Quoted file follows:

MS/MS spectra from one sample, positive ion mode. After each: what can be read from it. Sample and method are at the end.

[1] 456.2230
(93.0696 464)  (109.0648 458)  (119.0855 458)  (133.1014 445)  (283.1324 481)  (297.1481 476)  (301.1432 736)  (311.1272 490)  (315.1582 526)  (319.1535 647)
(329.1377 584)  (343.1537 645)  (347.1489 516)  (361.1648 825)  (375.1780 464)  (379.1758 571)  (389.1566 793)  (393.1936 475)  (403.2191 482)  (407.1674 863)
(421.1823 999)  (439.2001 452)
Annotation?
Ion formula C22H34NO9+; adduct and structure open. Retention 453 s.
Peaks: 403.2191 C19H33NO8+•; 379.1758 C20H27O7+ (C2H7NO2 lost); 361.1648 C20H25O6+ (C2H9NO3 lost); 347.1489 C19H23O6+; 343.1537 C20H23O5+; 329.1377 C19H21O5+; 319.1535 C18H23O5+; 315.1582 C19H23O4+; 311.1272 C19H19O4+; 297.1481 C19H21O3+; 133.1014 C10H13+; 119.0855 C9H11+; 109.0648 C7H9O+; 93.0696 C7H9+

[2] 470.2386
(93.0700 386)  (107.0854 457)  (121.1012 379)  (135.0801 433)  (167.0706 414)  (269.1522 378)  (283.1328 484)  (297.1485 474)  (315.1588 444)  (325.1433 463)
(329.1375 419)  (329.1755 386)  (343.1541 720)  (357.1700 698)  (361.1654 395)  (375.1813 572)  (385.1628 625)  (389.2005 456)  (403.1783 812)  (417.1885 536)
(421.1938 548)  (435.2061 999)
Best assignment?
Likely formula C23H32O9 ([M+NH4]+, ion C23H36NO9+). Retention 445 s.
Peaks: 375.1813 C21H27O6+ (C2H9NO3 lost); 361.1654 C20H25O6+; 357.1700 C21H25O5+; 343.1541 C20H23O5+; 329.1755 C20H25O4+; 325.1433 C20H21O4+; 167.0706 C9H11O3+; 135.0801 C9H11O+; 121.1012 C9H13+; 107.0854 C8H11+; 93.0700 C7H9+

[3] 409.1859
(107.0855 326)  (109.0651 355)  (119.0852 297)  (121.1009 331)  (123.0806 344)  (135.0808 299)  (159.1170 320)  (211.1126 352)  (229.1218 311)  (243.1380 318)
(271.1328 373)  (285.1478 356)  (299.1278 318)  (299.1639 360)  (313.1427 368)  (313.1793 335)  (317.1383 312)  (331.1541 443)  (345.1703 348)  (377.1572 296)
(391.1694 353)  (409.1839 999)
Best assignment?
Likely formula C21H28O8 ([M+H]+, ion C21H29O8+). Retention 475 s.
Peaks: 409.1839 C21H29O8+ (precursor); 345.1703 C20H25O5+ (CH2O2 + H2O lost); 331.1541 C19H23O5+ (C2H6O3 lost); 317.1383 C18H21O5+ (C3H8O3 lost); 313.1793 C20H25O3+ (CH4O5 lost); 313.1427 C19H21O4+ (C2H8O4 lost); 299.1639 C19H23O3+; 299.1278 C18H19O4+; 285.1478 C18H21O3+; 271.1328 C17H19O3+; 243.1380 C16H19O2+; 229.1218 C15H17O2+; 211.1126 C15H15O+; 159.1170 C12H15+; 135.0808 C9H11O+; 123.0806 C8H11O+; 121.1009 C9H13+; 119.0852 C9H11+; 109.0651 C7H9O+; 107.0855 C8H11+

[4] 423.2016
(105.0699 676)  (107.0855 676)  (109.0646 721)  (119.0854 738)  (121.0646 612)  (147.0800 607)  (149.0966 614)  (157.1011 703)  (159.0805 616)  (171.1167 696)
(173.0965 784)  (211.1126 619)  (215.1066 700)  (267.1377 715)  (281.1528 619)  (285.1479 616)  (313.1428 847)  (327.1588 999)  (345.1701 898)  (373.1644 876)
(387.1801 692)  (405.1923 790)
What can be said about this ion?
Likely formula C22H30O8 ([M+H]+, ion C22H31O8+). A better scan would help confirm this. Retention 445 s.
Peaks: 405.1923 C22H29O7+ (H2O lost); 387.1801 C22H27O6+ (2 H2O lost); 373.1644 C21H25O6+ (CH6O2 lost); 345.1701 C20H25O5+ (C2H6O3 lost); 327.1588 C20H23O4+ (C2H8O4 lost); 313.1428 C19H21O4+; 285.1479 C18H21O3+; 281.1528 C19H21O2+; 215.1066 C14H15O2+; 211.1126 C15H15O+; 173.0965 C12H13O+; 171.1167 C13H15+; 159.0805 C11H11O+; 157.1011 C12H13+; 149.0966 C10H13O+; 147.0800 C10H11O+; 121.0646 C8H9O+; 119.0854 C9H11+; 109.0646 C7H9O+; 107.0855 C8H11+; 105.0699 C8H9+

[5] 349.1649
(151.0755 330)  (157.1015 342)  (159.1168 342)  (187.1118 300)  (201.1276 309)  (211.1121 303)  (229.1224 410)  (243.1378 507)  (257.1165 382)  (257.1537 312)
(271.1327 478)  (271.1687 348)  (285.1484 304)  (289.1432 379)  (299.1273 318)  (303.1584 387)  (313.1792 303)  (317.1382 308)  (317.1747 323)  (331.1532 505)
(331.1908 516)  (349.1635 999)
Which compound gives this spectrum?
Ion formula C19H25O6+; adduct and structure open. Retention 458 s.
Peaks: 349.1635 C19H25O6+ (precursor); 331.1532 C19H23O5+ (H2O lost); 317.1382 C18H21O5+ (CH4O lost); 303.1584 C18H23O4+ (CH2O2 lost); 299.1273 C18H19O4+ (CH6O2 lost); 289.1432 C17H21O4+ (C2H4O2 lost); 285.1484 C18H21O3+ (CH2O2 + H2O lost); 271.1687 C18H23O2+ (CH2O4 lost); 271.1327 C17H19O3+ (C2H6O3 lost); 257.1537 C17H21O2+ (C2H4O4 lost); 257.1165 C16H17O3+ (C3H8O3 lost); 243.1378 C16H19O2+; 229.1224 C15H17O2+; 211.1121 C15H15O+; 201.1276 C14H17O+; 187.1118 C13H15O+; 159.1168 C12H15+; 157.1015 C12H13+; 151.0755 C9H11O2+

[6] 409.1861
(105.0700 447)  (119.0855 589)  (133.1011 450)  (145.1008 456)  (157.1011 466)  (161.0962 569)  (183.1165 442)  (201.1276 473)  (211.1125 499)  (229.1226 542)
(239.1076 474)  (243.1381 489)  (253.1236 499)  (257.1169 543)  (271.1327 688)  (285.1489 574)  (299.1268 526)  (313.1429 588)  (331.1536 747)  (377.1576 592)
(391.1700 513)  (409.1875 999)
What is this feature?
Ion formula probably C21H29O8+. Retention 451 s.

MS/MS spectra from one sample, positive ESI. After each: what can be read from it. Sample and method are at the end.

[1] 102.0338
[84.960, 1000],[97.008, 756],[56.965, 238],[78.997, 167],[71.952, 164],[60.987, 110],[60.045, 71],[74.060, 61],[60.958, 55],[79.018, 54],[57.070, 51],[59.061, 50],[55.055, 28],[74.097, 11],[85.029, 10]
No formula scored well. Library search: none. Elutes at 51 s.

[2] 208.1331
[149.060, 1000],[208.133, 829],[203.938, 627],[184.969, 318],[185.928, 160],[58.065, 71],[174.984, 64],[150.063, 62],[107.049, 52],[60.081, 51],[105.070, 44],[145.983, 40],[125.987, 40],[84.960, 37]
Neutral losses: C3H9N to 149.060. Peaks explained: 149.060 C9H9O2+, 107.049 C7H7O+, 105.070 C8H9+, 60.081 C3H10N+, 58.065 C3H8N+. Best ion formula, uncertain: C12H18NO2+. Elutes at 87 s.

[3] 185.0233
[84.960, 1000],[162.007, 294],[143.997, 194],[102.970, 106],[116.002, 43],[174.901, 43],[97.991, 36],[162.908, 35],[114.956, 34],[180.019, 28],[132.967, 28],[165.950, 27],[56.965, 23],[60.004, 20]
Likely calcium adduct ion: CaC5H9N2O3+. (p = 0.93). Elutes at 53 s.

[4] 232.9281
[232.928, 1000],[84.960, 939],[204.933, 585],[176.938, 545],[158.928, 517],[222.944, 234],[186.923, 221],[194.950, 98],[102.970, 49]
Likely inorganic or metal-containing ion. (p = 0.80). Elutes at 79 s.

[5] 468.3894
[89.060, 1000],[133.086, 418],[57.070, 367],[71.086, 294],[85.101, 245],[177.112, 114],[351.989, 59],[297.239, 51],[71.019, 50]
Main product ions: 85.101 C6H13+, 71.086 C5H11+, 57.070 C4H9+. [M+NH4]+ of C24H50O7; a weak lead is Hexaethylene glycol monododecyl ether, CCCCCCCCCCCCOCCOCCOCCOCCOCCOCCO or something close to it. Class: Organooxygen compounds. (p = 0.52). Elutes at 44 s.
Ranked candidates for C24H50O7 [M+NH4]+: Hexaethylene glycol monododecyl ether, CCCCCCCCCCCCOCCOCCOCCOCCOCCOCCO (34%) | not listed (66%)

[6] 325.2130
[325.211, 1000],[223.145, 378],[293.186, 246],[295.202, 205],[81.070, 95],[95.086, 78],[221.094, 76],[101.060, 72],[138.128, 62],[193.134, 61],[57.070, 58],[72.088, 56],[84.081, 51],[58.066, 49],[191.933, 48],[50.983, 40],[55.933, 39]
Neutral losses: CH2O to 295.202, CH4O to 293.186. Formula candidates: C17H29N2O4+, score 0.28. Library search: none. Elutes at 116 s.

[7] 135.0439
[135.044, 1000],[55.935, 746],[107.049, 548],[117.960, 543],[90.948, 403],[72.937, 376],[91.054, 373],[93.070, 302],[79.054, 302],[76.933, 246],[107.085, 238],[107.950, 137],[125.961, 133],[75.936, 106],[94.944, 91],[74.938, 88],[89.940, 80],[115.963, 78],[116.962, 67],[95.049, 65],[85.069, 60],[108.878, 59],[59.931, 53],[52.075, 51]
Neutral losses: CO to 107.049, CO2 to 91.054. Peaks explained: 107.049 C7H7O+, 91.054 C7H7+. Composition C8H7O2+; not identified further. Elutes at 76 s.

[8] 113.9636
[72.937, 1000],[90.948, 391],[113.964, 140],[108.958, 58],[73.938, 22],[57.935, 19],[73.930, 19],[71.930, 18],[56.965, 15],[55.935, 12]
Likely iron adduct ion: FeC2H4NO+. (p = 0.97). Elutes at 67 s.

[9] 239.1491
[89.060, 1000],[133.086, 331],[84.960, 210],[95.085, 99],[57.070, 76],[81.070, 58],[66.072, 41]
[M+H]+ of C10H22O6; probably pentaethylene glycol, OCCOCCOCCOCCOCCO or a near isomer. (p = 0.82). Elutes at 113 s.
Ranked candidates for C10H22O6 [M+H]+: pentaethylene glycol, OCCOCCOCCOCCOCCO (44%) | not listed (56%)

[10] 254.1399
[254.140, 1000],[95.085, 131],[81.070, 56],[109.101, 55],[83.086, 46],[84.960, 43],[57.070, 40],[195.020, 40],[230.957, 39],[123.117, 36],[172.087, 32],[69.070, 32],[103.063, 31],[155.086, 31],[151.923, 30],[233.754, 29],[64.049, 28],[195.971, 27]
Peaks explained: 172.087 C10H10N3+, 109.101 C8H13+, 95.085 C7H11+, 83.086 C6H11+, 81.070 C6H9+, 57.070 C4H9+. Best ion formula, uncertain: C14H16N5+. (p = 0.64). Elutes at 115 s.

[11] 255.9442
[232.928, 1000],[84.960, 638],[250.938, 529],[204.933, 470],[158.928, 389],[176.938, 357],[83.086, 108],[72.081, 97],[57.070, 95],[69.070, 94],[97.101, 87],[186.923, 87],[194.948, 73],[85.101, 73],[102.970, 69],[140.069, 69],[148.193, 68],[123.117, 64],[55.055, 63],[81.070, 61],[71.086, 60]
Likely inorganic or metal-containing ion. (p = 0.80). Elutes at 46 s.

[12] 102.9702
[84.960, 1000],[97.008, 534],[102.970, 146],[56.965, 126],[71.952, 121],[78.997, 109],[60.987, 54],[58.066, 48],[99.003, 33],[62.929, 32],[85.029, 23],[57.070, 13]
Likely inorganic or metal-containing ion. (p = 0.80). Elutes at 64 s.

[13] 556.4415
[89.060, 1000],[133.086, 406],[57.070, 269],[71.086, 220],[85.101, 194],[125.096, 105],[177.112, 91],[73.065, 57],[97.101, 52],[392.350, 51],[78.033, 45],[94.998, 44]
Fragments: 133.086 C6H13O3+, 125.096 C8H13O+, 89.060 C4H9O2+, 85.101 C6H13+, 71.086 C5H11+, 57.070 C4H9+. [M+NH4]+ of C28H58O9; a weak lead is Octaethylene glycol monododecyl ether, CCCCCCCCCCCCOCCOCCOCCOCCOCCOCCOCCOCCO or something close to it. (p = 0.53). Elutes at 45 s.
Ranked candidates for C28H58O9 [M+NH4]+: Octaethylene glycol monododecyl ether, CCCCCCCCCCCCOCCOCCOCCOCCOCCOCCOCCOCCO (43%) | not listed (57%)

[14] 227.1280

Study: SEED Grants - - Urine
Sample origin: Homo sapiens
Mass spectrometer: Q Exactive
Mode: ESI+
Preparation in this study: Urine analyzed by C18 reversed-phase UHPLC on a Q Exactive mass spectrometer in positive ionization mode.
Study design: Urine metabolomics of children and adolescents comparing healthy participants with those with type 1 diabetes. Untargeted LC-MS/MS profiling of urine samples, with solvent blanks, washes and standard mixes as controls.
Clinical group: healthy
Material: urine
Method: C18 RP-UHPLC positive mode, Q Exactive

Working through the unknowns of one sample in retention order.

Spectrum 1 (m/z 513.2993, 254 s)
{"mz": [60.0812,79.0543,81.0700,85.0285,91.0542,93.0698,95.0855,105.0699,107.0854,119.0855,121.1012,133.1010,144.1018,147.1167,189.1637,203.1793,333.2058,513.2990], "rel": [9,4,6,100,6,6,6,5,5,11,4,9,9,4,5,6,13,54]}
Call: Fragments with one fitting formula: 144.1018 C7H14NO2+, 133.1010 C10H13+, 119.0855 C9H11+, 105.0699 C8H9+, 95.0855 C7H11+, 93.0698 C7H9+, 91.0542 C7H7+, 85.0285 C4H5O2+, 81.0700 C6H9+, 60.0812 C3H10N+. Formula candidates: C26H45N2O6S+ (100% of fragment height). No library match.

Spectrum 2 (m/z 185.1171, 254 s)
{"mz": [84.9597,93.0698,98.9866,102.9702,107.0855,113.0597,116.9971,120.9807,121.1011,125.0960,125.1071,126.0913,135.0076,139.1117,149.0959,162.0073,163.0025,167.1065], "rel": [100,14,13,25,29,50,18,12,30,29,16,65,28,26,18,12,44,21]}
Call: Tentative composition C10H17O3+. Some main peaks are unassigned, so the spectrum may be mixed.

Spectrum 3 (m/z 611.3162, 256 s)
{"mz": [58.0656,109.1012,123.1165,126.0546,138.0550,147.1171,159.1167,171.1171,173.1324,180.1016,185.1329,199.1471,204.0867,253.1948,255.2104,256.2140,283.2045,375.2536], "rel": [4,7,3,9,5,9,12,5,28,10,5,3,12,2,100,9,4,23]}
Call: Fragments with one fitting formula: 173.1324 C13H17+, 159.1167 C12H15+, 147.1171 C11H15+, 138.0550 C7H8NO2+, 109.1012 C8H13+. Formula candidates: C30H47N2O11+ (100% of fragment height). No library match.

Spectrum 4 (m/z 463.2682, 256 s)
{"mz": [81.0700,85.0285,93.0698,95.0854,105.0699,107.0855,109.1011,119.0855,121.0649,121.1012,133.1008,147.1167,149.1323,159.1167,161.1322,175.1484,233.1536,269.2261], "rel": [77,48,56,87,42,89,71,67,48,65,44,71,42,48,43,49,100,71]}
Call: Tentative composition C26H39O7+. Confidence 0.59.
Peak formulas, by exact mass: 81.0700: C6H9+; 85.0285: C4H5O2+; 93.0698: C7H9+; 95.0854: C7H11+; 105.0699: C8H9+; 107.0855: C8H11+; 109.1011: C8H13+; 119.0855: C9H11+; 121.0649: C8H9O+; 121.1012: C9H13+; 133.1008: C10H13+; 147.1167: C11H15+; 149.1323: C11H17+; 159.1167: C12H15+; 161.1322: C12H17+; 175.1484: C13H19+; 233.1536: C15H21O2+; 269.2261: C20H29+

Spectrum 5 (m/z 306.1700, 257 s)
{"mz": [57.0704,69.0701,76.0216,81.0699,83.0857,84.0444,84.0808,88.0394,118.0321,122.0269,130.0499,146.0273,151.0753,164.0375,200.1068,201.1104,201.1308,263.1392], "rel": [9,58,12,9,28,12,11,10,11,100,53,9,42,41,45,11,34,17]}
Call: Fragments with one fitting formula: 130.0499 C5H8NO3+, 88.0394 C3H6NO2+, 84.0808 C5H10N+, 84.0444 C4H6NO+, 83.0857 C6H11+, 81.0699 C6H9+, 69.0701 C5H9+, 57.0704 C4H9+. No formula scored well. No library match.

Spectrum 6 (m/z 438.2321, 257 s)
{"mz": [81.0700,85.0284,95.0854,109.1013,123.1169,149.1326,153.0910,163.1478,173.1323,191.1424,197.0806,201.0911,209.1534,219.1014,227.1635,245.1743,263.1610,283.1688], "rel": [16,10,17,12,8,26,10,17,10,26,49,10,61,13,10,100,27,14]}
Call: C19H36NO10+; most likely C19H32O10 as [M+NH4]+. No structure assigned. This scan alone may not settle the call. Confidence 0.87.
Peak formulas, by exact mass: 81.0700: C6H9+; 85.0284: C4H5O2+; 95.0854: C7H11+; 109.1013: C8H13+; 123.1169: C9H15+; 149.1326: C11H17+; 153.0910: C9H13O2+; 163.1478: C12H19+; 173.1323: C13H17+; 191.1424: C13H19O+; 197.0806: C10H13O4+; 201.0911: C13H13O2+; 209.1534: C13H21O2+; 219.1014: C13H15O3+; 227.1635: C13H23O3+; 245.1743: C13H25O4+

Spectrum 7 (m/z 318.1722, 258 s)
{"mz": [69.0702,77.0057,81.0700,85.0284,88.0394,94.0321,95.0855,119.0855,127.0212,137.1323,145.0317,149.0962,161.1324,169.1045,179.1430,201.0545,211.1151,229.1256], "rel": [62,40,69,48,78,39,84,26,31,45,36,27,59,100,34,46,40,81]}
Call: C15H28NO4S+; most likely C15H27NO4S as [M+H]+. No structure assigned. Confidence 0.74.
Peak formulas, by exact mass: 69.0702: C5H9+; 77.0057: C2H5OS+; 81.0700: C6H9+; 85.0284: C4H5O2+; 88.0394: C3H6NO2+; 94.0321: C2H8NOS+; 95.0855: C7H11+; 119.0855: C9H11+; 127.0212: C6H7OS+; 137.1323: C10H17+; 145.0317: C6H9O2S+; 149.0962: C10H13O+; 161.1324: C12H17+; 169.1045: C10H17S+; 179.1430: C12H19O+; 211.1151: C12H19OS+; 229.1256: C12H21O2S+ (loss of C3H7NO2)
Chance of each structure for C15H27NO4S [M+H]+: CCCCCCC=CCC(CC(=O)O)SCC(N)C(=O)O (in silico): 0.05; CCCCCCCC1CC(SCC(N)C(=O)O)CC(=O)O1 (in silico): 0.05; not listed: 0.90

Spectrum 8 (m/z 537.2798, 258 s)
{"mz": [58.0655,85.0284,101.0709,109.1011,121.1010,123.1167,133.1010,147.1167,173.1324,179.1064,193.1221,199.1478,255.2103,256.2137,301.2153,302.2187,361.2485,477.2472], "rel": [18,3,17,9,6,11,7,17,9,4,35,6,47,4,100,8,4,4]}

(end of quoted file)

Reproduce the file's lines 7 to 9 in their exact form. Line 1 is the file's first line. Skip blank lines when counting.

Ion formula C22H34NO9+; adduct and structure open. Retention 453 s.
Peaks: 403.2191 C19H33NO8+•; 379.1758 C20H27O7+ (C2H7NO2 lost); 361.1648 C20H25O6+ (C2H9NO3 lost); 347.1489 C19H23O6+; 343.1537 C20H23O5+; 329.1377 C19H21O5+; 319.1535 C18H23O5+; 315.1582 C19H23O4+; 311.1272 C19H19O4+; 297.1481 C19H21O3+; 133.1014 C10H13+; 119.0855 C9H11+; 109.0648 C7H9O+; 93.0696 C7H9+

[2] 470.2386